Mykle's Reviews > Lunar Park

Lunar Park by Bret Easton Ellis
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's review
Sep 26, 2011

it was ok
Recommended for: Bret Easton Ellis
Read in September, 2011

Wow, actually really not very good.

First off I'm feeling a bit baited-and-switched. I should have done my homework, but the edition I picked up and browsed in the English-language section of a Copenhagen bookstore gave every indication of being some kind of sincere memoir. The first twenty or so pages of this book seemed to be exactly that, and I had just gotten really curious about Ellis' life, but in Copenhagen a cup of coffee costs ten dollars so I don't even want to know what Lunar Park sells for.

But then, later on in my trip, I realized I could just e-purchase the e-book version on my Epple ePad for less than the price of a cup of coffee. Thanks, future! So I did that, and on a train from Copenhagen to Siegen I dug in ...

... and realized that no, this book I just bought isn't the story of Bret Easton Ellis' life, this is some squished-together combination of a James T. Frey-style false fantasy memoir and a really poor Steven King impersonation.

Ellis' signature detachedness really fucks him up here, because as he (eventually) undertakes a ghost story, crossed with a demon story crossed with some other scary story -- there are three (3) different diabolical evils that show up in his life at the same time, and it's never really explained how they'r related -- and as the author Ellis describes the character Ellis groping through a trademark drug haze to come to grips with the threat to his trademark overfunded and mood-stabilized family, and as he's sitting there describing stuff that's supposed to be scary, it's not once the least bit frightening. Really it's kind of awkward watching it fall so flat.

There are some good bits. The tribe of the western rich that Ellis followed through school and into banking has here grown older and began to raise families, while the fictional Ellis is trying to "start over" by marrying his old girlfriend and masquerading as a yuppie parent. The (ostensible) author Ellis describes exquisitely the weirdness of what privileged people and their children call "normal" these days. His observations on that level have always been brilliant.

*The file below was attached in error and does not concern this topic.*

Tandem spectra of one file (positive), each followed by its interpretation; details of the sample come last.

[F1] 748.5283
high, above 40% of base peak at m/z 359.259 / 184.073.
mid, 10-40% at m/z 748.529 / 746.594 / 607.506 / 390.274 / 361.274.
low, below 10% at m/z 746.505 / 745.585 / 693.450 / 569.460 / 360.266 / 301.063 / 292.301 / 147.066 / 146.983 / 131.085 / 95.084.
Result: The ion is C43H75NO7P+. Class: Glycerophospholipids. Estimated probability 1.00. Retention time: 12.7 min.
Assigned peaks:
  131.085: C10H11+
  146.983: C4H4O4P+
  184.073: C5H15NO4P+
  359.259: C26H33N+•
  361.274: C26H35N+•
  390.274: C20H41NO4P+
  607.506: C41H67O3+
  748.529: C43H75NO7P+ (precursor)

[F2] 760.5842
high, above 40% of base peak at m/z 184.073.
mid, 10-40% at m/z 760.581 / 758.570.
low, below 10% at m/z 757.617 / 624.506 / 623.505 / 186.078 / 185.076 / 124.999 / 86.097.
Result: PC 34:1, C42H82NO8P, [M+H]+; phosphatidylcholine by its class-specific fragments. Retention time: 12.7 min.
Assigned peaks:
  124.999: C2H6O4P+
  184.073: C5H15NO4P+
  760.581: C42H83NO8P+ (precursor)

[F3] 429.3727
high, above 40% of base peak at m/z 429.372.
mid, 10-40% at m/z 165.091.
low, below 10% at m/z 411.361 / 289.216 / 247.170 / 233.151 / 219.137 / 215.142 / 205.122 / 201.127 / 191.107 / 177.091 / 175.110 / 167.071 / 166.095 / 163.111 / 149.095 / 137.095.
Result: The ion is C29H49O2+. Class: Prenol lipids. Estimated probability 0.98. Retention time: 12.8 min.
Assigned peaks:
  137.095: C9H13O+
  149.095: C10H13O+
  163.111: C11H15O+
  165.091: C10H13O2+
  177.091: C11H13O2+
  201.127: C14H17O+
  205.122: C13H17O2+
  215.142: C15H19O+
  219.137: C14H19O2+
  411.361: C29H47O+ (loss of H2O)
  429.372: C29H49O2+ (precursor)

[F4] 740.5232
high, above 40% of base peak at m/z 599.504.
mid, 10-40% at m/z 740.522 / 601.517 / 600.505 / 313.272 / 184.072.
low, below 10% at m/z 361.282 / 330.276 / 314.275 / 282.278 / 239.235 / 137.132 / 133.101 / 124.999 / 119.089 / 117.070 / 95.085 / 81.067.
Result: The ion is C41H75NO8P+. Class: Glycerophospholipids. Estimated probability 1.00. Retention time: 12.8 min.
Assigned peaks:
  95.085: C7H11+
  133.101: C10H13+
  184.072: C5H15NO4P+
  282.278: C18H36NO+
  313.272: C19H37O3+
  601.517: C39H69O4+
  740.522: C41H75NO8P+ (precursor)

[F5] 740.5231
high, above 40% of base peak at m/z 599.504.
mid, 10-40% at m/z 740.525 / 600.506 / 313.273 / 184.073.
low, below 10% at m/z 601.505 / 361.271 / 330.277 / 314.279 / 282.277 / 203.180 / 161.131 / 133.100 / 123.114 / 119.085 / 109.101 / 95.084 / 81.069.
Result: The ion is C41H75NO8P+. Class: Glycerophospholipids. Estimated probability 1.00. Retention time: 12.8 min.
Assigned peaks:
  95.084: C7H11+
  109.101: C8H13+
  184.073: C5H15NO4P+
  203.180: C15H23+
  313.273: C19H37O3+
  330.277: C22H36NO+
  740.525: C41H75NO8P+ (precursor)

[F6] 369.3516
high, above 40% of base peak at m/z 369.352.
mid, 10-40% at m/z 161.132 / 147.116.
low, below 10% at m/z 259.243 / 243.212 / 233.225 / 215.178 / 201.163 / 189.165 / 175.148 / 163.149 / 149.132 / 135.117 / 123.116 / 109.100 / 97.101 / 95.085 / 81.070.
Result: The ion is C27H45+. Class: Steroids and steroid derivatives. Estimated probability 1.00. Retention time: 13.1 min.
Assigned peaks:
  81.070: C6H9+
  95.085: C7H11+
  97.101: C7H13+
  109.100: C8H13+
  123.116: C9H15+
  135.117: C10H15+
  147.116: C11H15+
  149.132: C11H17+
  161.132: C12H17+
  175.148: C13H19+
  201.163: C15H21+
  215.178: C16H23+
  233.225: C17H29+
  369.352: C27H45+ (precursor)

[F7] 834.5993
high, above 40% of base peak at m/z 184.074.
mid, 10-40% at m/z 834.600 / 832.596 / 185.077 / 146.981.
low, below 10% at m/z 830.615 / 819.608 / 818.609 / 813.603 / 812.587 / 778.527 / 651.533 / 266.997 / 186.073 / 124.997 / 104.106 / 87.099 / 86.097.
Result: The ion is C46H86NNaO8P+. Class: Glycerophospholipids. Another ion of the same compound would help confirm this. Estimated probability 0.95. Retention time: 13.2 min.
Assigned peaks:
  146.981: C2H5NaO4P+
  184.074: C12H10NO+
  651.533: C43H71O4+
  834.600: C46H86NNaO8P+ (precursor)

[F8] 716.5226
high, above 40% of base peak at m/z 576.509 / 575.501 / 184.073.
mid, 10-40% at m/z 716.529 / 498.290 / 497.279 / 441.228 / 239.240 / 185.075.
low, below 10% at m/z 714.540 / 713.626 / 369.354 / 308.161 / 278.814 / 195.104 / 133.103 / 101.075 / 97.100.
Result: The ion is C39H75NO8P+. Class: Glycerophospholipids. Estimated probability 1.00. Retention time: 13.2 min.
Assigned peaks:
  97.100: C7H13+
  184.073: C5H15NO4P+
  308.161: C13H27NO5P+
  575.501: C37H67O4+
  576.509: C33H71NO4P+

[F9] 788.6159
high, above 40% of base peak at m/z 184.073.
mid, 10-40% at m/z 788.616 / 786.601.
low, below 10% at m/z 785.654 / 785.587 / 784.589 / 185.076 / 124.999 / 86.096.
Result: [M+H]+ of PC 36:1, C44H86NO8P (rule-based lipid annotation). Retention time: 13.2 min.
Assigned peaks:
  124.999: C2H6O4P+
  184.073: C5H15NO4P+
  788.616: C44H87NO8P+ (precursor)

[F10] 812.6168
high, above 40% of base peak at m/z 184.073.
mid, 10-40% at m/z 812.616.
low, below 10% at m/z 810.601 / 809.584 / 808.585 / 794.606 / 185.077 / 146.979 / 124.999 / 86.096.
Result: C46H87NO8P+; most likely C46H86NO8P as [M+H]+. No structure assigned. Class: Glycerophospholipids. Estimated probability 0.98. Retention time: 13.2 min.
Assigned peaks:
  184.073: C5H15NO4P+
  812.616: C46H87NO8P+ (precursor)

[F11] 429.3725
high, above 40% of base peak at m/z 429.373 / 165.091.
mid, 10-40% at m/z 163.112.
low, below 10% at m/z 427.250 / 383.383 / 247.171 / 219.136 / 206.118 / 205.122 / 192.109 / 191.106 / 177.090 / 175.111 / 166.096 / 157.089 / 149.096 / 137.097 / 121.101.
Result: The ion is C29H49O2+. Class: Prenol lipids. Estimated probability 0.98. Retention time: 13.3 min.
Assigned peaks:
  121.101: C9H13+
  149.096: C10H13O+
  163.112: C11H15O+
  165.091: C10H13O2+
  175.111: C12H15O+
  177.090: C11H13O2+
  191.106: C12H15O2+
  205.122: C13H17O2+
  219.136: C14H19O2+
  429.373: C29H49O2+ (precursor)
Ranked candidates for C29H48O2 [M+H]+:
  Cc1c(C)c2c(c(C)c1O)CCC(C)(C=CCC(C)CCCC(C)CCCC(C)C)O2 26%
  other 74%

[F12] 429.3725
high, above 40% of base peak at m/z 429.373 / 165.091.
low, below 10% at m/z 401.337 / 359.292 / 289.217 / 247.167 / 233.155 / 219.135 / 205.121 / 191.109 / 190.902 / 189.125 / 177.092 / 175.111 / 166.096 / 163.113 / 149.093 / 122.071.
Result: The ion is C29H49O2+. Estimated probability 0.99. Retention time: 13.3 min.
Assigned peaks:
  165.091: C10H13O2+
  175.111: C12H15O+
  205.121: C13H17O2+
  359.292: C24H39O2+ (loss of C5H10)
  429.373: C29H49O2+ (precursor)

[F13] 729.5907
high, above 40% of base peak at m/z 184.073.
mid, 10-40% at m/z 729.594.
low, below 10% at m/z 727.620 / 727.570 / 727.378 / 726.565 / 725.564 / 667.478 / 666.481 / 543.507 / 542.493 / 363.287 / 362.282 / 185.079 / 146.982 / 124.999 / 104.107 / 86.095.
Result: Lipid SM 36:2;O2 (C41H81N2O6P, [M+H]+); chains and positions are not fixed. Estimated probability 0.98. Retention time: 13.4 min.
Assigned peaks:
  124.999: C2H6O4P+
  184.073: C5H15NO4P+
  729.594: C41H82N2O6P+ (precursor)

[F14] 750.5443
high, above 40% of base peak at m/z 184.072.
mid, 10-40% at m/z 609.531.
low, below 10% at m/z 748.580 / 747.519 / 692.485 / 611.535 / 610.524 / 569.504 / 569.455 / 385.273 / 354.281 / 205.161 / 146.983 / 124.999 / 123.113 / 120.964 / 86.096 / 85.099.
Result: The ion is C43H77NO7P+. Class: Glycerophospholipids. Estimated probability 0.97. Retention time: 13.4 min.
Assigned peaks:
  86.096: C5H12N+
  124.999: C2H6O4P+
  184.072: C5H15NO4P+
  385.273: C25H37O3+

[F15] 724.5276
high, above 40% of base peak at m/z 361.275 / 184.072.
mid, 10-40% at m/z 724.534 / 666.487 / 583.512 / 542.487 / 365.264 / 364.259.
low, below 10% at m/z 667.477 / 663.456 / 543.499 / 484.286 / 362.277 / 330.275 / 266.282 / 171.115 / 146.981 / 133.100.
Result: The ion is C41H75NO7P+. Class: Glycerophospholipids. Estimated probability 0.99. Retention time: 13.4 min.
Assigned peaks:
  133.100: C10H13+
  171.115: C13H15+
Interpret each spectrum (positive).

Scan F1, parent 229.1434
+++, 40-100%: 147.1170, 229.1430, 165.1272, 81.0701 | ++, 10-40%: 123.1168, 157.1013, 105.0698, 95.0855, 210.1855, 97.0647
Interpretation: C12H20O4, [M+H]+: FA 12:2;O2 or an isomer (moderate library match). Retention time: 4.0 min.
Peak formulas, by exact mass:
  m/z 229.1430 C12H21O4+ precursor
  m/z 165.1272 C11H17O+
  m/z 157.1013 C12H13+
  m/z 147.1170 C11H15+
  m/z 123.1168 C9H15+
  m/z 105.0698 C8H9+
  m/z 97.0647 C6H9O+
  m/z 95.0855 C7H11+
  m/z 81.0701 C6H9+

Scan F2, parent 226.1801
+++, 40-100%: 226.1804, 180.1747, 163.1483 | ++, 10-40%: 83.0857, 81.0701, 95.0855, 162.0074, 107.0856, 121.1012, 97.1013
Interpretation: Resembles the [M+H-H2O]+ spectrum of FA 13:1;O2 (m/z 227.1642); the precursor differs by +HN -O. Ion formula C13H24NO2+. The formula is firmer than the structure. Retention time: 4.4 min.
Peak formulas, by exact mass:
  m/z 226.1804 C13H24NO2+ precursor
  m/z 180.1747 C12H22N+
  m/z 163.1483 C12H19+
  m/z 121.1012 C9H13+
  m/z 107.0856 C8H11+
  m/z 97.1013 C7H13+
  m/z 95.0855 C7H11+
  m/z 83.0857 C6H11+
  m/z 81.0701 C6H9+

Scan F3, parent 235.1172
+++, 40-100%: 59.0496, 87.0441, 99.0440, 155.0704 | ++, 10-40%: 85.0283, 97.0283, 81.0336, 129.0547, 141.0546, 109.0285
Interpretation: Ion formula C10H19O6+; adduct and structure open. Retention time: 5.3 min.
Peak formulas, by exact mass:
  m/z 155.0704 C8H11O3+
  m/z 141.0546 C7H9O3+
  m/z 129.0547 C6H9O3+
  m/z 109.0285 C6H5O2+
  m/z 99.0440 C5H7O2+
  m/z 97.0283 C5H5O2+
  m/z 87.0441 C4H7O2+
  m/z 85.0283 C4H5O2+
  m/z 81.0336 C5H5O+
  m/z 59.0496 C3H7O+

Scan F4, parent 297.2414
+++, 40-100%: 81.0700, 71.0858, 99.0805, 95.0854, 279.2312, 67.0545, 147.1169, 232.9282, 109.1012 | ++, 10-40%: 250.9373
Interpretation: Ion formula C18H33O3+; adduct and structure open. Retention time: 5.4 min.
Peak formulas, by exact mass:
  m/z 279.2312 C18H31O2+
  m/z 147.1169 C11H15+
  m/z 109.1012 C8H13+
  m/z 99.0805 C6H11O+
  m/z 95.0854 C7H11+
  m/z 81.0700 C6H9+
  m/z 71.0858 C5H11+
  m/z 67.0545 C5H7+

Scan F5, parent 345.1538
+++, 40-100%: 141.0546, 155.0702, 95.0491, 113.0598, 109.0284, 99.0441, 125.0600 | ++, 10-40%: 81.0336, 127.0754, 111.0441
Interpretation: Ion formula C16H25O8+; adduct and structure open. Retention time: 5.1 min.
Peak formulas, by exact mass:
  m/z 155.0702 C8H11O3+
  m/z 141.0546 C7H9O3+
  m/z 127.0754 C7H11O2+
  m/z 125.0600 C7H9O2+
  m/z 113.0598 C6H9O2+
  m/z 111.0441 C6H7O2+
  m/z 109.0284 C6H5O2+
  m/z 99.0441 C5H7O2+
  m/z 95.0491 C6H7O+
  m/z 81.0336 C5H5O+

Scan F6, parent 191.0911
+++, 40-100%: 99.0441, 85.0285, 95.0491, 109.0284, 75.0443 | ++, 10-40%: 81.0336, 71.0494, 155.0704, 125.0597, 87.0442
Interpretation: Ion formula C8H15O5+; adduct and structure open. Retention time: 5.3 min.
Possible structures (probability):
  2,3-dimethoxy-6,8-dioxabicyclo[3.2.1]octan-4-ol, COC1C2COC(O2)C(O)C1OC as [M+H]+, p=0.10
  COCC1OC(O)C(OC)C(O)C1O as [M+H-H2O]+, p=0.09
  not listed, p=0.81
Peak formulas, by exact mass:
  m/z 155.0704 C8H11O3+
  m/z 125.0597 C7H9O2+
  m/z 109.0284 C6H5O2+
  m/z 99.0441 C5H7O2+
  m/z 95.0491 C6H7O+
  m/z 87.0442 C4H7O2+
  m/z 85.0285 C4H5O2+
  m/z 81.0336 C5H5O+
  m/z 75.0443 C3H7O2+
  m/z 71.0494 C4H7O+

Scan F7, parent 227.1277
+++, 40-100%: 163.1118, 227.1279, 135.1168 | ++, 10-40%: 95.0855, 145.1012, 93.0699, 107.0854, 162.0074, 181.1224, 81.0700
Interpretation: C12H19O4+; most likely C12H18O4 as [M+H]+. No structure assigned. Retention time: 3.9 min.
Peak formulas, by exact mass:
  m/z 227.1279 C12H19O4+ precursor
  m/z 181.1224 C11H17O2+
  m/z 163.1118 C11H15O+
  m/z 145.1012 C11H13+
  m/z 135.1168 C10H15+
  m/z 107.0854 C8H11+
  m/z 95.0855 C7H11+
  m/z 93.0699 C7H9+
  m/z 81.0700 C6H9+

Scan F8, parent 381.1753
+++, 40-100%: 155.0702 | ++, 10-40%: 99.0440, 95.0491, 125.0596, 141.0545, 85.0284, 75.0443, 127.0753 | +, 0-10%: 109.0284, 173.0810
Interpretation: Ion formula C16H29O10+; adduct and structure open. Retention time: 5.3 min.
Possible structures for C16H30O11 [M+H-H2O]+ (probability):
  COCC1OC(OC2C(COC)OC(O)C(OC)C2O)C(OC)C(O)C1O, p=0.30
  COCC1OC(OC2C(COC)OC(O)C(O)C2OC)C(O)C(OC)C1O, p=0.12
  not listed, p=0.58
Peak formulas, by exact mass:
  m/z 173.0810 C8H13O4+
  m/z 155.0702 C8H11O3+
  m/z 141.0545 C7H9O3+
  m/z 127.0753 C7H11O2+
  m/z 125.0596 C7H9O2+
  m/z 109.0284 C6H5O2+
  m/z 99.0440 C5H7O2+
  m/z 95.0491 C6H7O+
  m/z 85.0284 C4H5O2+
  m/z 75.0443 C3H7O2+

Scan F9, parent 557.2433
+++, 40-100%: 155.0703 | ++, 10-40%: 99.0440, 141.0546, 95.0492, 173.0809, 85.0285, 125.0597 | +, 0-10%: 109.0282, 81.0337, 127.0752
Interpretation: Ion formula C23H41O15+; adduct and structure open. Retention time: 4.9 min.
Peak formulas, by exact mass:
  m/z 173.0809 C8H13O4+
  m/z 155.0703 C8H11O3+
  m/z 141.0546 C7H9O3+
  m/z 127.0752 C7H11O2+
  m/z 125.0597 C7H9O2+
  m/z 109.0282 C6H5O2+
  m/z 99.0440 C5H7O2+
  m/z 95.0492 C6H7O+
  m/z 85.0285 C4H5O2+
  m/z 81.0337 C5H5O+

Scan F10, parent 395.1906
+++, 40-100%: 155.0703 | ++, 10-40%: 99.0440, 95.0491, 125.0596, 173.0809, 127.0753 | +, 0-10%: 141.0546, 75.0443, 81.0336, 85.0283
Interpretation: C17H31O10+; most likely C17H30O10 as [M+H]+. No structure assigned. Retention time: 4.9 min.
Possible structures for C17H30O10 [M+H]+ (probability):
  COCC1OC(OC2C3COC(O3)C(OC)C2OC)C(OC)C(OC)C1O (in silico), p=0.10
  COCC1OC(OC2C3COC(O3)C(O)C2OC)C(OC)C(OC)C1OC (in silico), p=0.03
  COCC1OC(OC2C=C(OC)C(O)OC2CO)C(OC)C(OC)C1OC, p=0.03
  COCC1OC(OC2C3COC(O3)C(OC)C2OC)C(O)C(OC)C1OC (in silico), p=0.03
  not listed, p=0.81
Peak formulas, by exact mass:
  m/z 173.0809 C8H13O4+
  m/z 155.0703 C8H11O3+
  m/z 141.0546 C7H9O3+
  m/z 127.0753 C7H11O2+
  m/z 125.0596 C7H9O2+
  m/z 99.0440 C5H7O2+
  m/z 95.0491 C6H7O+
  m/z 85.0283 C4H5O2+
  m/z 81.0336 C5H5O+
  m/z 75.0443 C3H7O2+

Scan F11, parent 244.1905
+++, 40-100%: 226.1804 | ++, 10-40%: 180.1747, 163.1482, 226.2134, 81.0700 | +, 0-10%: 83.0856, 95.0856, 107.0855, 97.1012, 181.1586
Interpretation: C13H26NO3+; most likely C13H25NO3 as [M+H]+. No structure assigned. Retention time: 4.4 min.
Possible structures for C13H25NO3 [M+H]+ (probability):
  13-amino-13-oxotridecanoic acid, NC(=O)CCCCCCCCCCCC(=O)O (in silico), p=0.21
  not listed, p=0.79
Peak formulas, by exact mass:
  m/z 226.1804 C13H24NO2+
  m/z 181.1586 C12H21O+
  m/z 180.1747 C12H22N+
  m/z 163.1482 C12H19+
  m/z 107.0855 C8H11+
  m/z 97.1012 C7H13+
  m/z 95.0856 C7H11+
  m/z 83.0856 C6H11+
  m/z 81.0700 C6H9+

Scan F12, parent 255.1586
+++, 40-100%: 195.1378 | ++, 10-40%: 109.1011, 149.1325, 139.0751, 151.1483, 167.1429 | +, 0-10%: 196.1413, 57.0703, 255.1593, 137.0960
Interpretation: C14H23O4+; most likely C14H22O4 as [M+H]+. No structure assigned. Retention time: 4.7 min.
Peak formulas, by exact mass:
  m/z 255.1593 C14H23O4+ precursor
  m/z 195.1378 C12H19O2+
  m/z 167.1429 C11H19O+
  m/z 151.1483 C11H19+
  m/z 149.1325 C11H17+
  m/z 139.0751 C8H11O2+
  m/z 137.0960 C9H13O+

But then there's a whole lot of suck. For the whole final third he's just trying, trying, trying to build a sense of dread, foreboding, uncertainty ... all those things that good horror writers know how to do. And he's failing, failing, failing. He likes to telegraph little telling factoids (chilling factoids!) to foreshadow the upcoming misc horrors, but he refuses to be subtle -- he keeps backing up and explaining exactly why the factoids are so chilling.

Sometimes authors write not knowing what happens next, and the not knowing infects the writing with a tension and mystery. But this is a case of someone stringing together a lot of scary horror story scenes that don't quite link up, and then trying to bury that mess under another mess of more and more mystery and strangeness, hoping all along that there's an ending in there somewhere, but the final revelations are pretty mild and pointless: your estranged dad is haunting you! But really he's just trying to warn you that you're trapped in a badly plotted book.

I know Bret Easton Ellis can write much better books than this. This seems like a weekend meth project. "I know! I'll write a Stephen King novel ... about me!" Maybe he's low on drug money. It certainly seems written for Hollywood. I don't doubt he's already sold the film rights, and if that film gets made Ellis will have one more meta-notch in his meta-belt. But frankly this book is a disappointment. I give him credit for trying something different, but when writers get so big that they can push their mistakes past their editors, through their publishers and onto the public, it's time to move on.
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